Table of Contents

Purpose & Process
Existing Conditions Analysis

Appendix A
     Pilot Projects

Appendix B
     Landscape Trees

Appendix C
     Landscape Vegetation

Pinewood Lake is a townhome community of 542 homes planned and constructed between 1969 and 1972. It was planned with more thought and innovation than most typical townhouse communities of its era. Over the years, the community has been dutifully maintaining its facilities but now finds that upgrades and improvements to many community facilities are necessary to address normal aging and use.

This master plan aims to provide a guide for decisions on current maintenance as well as on future physical improvements and upgrades, utilizing current technologies and planning concepts to fulfill the community's vision for its future. Fulfilling the goals of this master plan is seen as a long-term project requiring 20-30 years, and as a guide for beyond.


To begin the process, the existing Pinewood Lake community was inspected and evaluated. Distinguishing features such as public site amenities, natural conditions, circulation, and vegetation were documented then analyzed for their condition and relevance to the overall community vision. Maps and documents with streets, trails, lake, parkland, playgrounds, buildings, parking areas were verified and updated where needed. Other physical features such as pertinent topography, vegetation stands, and views were also noted during onsite surveys.

The community was consulted with the aim of developing a vision for its future and providing direction for a unified master plan. Through several meetings with interested residents, potential future community needs, opportunities, and goals were explored. From these discussions, goals and objectives were established that would become the basis for development of the master plan. The plan attempts to solve some existing problems of lighting and erosion control, build on community assets, and provide guidance that will help shape Pinewood Lake to meet the residents' aspirations.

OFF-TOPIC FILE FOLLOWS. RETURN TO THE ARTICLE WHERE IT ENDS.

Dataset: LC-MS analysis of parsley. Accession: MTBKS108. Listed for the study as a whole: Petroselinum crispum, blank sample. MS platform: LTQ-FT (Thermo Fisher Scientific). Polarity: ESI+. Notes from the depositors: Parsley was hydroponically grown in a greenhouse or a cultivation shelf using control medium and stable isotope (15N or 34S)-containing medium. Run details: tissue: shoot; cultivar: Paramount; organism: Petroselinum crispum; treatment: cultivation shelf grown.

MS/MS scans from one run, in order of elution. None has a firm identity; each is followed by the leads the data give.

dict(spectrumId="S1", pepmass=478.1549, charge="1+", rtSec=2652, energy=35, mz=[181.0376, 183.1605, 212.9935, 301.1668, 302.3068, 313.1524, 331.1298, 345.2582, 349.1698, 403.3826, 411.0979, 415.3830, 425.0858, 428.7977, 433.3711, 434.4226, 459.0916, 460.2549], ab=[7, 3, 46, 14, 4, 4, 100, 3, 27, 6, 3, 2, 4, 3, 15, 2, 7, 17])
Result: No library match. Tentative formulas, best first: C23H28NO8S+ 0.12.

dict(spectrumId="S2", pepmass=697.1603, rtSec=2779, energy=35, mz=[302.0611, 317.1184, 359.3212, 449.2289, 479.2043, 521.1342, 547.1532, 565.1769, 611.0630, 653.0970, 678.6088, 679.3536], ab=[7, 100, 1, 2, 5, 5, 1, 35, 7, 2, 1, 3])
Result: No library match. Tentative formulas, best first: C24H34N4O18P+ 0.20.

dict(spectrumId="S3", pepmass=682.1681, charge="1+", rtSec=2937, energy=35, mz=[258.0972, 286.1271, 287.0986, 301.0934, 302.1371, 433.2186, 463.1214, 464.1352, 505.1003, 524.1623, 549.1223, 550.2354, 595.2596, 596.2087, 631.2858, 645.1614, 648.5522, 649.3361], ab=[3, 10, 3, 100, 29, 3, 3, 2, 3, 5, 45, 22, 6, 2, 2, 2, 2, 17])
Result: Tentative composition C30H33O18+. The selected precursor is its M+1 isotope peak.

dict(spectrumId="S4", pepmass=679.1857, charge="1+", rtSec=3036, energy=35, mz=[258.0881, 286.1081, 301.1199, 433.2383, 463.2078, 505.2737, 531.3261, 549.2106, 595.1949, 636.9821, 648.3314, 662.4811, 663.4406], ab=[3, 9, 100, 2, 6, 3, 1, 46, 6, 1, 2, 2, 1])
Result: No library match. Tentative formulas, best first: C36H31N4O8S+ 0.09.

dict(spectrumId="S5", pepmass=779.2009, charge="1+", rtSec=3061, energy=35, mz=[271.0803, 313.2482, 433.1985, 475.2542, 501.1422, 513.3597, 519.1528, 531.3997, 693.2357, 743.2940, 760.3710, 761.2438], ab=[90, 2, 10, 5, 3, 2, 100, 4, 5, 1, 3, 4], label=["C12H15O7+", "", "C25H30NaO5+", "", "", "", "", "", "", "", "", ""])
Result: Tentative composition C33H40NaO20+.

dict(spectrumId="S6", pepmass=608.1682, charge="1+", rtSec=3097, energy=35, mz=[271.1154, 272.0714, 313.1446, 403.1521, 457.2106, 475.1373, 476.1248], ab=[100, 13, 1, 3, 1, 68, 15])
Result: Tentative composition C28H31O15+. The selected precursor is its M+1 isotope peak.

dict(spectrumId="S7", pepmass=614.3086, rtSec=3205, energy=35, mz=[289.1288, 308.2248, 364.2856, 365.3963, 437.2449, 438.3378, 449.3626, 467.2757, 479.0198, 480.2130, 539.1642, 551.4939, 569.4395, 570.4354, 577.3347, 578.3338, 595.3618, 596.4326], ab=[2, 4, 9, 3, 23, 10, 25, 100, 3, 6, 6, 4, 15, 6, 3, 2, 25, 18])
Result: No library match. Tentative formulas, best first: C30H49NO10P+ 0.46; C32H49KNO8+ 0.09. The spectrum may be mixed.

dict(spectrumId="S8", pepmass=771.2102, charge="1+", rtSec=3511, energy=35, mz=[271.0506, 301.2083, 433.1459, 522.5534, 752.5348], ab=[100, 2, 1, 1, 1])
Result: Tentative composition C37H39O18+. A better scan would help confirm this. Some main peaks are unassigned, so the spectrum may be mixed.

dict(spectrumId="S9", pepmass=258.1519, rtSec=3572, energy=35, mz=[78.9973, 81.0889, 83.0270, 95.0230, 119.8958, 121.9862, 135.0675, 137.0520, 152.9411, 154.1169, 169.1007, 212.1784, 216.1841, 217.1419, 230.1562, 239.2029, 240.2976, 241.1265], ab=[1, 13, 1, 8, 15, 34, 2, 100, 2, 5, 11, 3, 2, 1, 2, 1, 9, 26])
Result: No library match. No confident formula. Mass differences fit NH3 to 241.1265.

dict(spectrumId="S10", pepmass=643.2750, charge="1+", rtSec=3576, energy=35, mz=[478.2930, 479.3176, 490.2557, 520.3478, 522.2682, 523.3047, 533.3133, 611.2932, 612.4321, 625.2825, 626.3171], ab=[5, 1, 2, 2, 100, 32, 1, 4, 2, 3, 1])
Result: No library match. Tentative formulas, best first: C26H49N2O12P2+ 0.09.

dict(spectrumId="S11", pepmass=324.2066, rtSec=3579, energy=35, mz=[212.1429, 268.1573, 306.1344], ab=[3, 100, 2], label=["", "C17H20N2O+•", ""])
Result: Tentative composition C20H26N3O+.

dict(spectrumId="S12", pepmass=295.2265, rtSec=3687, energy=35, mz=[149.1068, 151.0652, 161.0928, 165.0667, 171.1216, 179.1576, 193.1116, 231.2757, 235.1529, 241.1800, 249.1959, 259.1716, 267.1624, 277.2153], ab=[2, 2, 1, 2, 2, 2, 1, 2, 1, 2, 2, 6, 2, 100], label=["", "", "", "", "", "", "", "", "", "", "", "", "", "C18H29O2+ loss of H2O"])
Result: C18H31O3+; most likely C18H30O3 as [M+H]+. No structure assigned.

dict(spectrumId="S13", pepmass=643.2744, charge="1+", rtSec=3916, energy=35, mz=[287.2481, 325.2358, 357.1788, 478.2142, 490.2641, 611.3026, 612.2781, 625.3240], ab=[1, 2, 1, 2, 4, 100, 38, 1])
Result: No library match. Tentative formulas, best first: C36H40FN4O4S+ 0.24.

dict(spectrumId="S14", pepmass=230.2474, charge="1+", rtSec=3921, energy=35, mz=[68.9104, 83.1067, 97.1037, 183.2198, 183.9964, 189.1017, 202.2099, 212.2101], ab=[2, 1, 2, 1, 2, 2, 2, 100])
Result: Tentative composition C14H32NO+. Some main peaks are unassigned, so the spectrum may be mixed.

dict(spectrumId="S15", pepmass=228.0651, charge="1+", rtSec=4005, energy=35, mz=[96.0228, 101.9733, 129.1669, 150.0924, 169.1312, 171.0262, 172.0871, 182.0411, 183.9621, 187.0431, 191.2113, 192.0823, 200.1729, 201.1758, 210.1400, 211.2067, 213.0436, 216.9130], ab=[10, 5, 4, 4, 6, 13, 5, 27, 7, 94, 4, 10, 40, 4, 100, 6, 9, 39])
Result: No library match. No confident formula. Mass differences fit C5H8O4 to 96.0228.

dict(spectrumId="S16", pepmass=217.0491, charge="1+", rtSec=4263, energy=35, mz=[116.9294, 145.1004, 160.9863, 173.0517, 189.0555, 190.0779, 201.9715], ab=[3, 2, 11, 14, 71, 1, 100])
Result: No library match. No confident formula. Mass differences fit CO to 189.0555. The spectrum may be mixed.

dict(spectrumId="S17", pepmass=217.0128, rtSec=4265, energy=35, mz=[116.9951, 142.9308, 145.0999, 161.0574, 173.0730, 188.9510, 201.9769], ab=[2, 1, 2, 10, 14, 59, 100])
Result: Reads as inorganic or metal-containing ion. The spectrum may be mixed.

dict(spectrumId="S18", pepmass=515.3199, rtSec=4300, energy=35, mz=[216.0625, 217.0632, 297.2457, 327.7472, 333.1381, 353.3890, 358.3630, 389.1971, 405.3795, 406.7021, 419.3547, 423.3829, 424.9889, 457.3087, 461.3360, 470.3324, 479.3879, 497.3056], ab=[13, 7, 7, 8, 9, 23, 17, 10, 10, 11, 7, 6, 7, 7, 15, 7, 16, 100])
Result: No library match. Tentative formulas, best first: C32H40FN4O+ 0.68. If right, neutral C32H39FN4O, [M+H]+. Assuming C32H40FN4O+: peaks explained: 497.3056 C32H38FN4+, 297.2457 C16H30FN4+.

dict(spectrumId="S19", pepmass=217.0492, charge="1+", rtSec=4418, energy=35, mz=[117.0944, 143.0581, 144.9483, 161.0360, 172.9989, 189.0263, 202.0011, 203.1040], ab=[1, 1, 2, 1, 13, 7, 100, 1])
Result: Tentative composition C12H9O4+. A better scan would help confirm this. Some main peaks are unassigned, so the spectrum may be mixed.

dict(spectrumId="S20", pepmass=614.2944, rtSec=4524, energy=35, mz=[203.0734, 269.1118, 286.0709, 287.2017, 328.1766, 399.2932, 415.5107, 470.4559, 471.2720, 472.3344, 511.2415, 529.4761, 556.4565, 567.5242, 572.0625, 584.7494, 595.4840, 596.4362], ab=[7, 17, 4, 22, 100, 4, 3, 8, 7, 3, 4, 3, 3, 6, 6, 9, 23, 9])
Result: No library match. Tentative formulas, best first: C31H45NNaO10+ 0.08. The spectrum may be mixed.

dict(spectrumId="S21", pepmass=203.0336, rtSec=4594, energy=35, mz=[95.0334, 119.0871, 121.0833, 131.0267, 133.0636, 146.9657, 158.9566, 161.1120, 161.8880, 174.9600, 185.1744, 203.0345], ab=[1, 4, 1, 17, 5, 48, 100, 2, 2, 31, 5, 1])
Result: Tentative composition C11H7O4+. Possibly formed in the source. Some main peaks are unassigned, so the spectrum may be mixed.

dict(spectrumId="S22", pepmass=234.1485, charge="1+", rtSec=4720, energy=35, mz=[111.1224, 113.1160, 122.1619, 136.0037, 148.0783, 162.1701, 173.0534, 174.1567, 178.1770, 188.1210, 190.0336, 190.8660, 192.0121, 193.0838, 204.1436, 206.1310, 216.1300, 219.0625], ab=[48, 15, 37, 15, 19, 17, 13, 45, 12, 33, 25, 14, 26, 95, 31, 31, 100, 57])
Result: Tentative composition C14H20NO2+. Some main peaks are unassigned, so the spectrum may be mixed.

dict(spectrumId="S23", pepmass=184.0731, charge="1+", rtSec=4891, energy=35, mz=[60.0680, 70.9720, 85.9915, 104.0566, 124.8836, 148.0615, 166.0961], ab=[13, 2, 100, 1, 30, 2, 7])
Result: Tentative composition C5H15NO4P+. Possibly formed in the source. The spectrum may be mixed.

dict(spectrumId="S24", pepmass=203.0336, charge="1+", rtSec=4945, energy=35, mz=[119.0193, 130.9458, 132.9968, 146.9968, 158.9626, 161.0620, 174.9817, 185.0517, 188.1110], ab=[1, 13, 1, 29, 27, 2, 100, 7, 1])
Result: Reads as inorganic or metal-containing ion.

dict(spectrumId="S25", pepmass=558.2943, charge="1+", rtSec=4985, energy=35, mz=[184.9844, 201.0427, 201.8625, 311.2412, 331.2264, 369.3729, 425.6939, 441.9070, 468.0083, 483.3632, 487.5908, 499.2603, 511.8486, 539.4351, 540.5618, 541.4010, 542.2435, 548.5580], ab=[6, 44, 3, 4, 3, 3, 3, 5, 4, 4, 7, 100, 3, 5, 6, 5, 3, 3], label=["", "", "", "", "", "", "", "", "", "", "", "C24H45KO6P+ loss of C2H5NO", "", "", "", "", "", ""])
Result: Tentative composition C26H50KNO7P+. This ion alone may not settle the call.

As part of the creation of these goals, the community suggested that any recommendations be tested, at least in concept, through a number of key "pilot projects." Two areas were identified by the community for representing multiple key issues that need addressing. They were investigated by the design team and community members, resulting in the development of preliminary recommendations for each. These pilot projects thus illustrate the types of improvements that may be made throughout the community over time. Copies of the original pilot project selections and proposed improvements are included in Appendix A.
community view